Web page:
The award jury commented: “With a very simple bay repeated quite beautifully, they set the standard for many airports since…The architects created a highly sustainable project well ahead of the green movement…The terminal presents a sense of place, ecology, economy of means, and culture – not imposing on but learning from the local culture and environment.”
Designed by SOM’s Chicago and New York offices, and completed in 1981, the Hajj Terminal becomes a temporary city for Muslims who decamp from planes and await transportation to the holy cities of Mecca and Medina during the six weeks of the Islamic faith known as Hajj. SOM created a series of tent-like structures which shelter up to 80,000 pilgrims at a time. The 485,622 sq m terminal consists of two identical roofed halves separated by a landscaped central mall. The first half of the terminal contains air conditioned buildings; the second half is a vast, open-sided temperate waiting and support area. The Teflon-coated fiberglass roof structure consists of 10 modules of 21 semi-conical fabric roof units. Each module is supported by 45-metre tall steel cables along the rooftop. Nearly 40 million travellers have passed through the Hajj Terminal since its completion.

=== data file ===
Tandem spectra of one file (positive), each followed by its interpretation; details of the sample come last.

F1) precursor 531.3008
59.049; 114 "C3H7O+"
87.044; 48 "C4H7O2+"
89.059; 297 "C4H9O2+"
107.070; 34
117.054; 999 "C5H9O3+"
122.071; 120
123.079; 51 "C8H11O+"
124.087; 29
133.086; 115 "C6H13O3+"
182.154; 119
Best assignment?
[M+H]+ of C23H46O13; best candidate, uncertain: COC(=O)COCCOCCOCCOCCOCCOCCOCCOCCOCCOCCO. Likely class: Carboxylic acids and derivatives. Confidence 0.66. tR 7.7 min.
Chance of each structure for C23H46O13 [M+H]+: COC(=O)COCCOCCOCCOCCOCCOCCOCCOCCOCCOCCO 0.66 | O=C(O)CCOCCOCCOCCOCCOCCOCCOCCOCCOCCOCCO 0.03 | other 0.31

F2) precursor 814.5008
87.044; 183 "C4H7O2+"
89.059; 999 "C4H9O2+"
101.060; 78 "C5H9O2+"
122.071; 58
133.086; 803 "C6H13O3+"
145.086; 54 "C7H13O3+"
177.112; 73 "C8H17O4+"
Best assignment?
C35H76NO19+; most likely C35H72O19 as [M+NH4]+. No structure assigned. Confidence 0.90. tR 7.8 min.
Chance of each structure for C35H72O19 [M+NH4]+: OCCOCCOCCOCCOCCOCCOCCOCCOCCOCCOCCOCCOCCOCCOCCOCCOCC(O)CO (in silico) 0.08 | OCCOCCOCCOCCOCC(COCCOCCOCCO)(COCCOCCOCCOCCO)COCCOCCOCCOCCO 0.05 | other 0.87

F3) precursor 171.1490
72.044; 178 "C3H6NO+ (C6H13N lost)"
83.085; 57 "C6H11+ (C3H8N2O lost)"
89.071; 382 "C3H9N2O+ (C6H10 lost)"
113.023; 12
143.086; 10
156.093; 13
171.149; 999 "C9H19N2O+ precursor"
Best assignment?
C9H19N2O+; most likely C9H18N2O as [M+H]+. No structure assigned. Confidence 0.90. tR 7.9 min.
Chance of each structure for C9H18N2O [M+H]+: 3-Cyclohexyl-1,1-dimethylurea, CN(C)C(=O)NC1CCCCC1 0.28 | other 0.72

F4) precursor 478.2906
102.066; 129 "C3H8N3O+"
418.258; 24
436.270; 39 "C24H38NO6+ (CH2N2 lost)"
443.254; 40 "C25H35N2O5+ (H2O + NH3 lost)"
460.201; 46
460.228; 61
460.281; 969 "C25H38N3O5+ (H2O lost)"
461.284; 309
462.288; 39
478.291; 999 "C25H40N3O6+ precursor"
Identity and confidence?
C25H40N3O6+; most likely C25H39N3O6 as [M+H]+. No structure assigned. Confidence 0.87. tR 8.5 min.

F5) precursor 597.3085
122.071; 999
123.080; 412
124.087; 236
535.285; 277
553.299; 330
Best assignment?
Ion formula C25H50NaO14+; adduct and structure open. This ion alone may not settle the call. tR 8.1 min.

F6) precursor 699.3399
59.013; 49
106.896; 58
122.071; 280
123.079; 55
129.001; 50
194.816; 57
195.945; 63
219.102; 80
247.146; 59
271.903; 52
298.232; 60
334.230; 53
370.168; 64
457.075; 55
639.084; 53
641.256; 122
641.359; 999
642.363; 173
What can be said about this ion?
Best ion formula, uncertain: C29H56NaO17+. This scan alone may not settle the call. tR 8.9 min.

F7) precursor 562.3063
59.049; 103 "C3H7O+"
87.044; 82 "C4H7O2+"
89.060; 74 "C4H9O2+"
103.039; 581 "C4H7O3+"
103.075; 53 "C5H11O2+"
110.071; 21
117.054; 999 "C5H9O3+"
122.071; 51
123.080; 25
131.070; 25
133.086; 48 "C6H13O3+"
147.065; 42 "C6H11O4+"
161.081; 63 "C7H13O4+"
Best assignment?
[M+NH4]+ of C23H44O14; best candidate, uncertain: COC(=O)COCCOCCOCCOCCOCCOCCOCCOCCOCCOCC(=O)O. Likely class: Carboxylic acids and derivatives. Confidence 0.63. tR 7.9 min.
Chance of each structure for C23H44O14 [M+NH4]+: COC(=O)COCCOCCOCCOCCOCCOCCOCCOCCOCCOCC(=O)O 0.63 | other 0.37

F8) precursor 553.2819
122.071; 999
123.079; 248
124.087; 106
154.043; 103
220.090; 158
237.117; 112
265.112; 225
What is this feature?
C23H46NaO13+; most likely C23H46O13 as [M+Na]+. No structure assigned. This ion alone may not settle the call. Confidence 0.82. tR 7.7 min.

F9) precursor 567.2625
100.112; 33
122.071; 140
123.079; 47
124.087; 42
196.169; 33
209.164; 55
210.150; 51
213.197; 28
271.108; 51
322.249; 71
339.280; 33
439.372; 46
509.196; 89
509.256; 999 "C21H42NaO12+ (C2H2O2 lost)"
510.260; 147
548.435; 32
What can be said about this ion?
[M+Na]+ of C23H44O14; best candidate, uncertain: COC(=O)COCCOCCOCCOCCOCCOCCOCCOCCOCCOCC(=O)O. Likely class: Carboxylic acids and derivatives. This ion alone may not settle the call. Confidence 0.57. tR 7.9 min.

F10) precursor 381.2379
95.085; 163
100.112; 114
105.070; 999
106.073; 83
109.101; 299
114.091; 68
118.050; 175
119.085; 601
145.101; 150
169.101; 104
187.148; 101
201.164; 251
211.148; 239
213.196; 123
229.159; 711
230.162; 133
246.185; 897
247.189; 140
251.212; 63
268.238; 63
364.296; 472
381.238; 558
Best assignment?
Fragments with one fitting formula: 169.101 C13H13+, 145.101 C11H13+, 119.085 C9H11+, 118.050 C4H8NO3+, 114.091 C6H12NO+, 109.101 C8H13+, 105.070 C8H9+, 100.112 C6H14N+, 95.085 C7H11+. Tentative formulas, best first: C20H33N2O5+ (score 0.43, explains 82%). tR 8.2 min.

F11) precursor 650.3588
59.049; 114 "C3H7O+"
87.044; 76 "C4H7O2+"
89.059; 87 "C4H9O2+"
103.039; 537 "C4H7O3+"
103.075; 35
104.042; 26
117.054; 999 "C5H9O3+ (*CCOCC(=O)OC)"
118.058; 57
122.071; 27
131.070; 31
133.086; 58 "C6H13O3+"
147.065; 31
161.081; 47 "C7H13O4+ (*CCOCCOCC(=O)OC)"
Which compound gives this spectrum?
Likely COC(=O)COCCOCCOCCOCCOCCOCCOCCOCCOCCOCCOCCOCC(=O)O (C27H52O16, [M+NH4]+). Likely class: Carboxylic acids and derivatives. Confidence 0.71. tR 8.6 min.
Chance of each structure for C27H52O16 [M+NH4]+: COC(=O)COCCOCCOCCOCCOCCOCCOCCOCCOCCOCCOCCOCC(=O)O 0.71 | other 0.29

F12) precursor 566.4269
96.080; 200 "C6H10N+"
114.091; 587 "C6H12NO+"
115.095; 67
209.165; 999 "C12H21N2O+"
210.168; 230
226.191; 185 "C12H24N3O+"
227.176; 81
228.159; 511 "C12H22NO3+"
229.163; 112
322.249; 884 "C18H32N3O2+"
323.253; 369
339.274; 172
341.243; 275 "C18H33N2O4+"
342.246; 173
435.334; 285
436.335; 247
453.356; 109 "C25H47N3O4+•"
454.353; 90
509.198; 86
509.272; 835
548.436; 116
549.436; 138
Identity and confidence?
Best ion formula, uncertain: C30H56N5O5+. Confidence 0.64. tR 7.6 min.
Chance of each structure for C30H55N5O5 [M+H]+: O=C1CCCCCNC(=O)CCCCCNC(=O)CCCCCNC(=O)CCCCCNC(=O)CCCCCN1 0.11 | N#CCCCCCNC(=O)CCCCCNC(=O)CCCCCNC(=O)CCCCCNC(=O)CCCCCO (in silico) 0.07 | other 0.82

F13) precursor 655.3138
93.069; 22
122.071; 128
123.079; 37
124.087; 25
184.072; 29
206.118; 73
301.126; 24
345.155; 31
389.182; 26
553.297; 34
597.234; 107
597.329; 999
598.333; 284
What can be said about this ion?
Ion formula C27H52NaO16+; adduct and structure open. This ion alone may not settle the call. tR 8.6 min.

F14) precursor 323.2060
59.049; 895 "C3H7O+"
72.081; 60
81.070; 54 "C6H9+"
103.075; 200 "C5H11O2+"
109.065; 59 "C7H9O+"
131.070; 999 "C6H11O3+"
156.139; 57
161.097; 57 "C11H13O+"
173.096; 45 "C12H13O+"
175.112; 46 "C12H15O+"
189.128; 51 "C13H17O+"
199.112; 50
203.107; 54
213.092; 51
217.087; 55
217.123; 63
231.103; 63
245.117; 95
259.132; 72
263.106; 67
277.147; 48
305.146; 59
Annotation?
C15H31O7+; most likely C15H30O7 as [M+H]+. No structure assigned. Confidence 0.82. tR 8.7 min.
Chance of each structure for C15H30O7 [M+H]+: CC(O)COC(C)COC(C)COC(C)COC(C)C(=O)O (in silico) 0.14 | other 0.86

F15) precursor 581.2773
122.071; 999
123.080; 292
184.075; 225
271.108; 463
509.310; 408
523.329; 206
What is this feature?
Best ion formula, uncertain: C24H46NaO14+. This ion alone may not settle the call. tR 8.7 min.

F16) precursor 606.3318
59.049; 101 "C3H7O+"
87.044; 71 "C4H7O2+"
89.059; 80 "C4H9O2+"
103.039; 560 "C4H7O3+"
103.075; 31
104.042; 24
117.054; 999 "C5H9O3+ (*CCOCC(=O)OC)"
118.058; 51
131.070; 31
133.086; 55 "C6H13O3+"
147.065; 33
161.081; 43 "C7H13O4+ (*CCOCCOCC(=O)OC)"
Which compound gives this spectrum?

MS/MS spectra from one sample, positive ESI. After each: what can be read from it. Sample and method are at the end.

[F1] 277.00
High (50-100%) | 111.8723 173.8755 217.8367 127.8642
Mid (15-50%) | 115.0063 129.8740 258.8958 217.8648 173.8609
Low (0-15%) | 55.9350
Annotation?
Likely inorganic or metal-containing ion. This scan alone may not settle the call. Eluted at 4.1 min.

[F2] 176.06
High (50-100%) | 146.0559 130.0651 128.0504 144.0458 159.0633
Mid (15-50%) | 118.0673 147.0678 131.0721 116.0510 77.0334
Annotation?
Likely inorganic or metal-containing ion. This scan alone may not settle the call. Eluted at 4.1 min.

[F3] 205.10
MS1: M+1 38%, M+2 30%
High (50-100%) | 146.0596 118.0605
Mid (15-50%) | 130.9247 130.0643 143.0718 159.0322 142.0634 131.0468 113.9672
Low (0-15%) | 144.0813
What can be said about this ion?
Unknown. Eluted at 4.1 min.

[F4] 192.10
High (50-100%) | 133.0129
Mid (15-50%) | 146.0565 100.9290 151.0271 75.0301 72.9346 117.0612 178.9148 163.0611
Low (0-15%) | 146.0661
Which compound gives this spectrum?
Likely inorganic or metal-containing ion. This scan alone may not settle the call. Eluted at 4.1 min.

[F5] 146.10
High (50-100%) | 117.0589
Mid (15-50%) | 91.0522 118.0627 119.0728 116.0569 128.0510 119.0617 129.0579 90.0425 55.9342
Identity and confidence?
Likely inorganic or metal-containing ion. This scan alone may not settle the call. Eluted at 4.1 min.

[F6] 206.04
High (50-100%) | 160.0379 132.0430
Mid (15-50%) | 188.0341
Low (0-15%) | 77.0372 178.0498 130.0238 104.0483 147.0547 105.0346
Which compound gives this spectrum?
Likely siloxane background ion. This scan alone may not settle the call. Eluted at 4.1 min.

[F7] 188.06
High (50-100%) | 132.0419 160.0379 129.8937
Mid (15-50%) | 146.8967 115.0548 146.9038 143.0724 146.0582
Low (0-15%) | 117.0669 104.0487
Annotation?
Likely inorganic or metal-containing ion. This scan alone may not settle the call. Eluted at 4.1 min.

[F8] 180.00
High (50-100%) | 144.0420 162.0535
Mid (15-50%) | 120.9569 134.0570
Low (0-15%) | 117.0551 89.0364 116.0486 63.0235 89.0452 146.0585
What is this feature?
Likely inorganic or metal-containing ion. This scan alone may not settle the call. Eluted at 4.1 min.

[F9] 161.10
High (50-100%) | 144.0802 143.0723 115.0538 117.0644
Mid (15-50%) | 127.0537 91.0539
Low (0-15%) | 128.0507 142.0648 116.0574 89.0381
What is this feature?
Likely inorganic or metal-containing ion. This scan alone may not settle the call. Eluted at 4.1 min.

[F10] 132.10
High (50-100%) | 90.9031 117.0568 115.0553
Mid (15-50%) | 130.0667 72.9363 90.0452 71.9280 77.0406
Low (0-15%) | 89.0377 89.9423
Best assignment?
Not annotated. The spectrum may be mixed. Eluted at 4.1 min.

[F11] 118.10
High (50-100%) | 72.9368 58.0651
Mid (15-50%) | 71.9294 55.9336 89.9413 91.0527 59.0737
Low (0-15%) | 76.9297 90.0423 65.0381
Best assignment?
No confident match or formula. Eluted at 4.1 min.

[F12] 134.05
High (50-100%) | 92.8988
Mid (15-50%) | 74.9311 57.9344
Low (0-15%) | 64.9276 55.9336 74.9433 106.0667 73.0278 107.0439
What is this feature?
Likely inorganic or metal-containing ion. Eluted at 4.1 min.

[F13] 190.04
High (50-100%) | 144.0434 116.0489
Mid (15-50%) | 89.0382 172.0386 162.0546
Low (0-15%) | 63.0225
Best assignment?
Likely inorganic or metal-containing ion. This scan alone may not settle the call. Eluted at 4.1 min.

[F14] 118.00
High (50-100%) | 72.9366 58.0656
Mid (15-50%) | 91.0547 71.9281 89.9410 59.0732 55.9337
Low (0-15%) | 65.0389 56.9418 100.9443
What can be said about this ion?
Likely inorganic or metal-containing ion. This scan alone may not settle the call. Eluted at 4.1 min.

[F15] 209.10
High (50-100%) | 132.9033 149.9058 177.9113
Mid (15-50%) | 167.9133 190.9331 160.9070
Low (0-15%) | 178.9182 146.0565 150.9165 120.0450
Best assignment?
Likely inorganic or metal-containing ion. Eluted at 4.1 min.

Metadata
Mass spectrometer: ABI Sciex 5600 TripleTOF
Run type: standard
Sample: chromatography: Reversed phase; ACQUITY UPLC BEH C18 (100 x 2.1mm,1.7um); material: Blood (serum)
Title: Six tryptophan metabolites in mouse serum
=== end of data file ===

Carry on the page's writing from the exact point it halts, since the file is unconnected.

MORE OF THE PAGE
Jeffrey J. McCarthy, AIA, Partner in SOM’s Chicago office commented: “On behalf of all of the SOM partners, we are honoured to receive this prestigious award from the AIA. It is an award that we value above all others. However, it is a gift of legacy that we inherit from those that worked before us. We graciously accept this in their honour.”The original team included Gordon Bunshaft, FAIA, Gordon Wildermuth, FAIA, and structural engineer Fazlur Khan.
The AIA Twenty-Five Year award, recognising architectural design of enduring significance, is conferred on a project that has stood the test of time for 25 to 35 years as an embodiment of architectural excellence. SOM has won four previous Twenty-Five Year awards for the Lever House in New York, the Air Force Academy Cadet Chapel in Colorado Springs, John Hancock Center in Chicago, and the Weyerhaeuser Headquarters in Federal Way, Washington.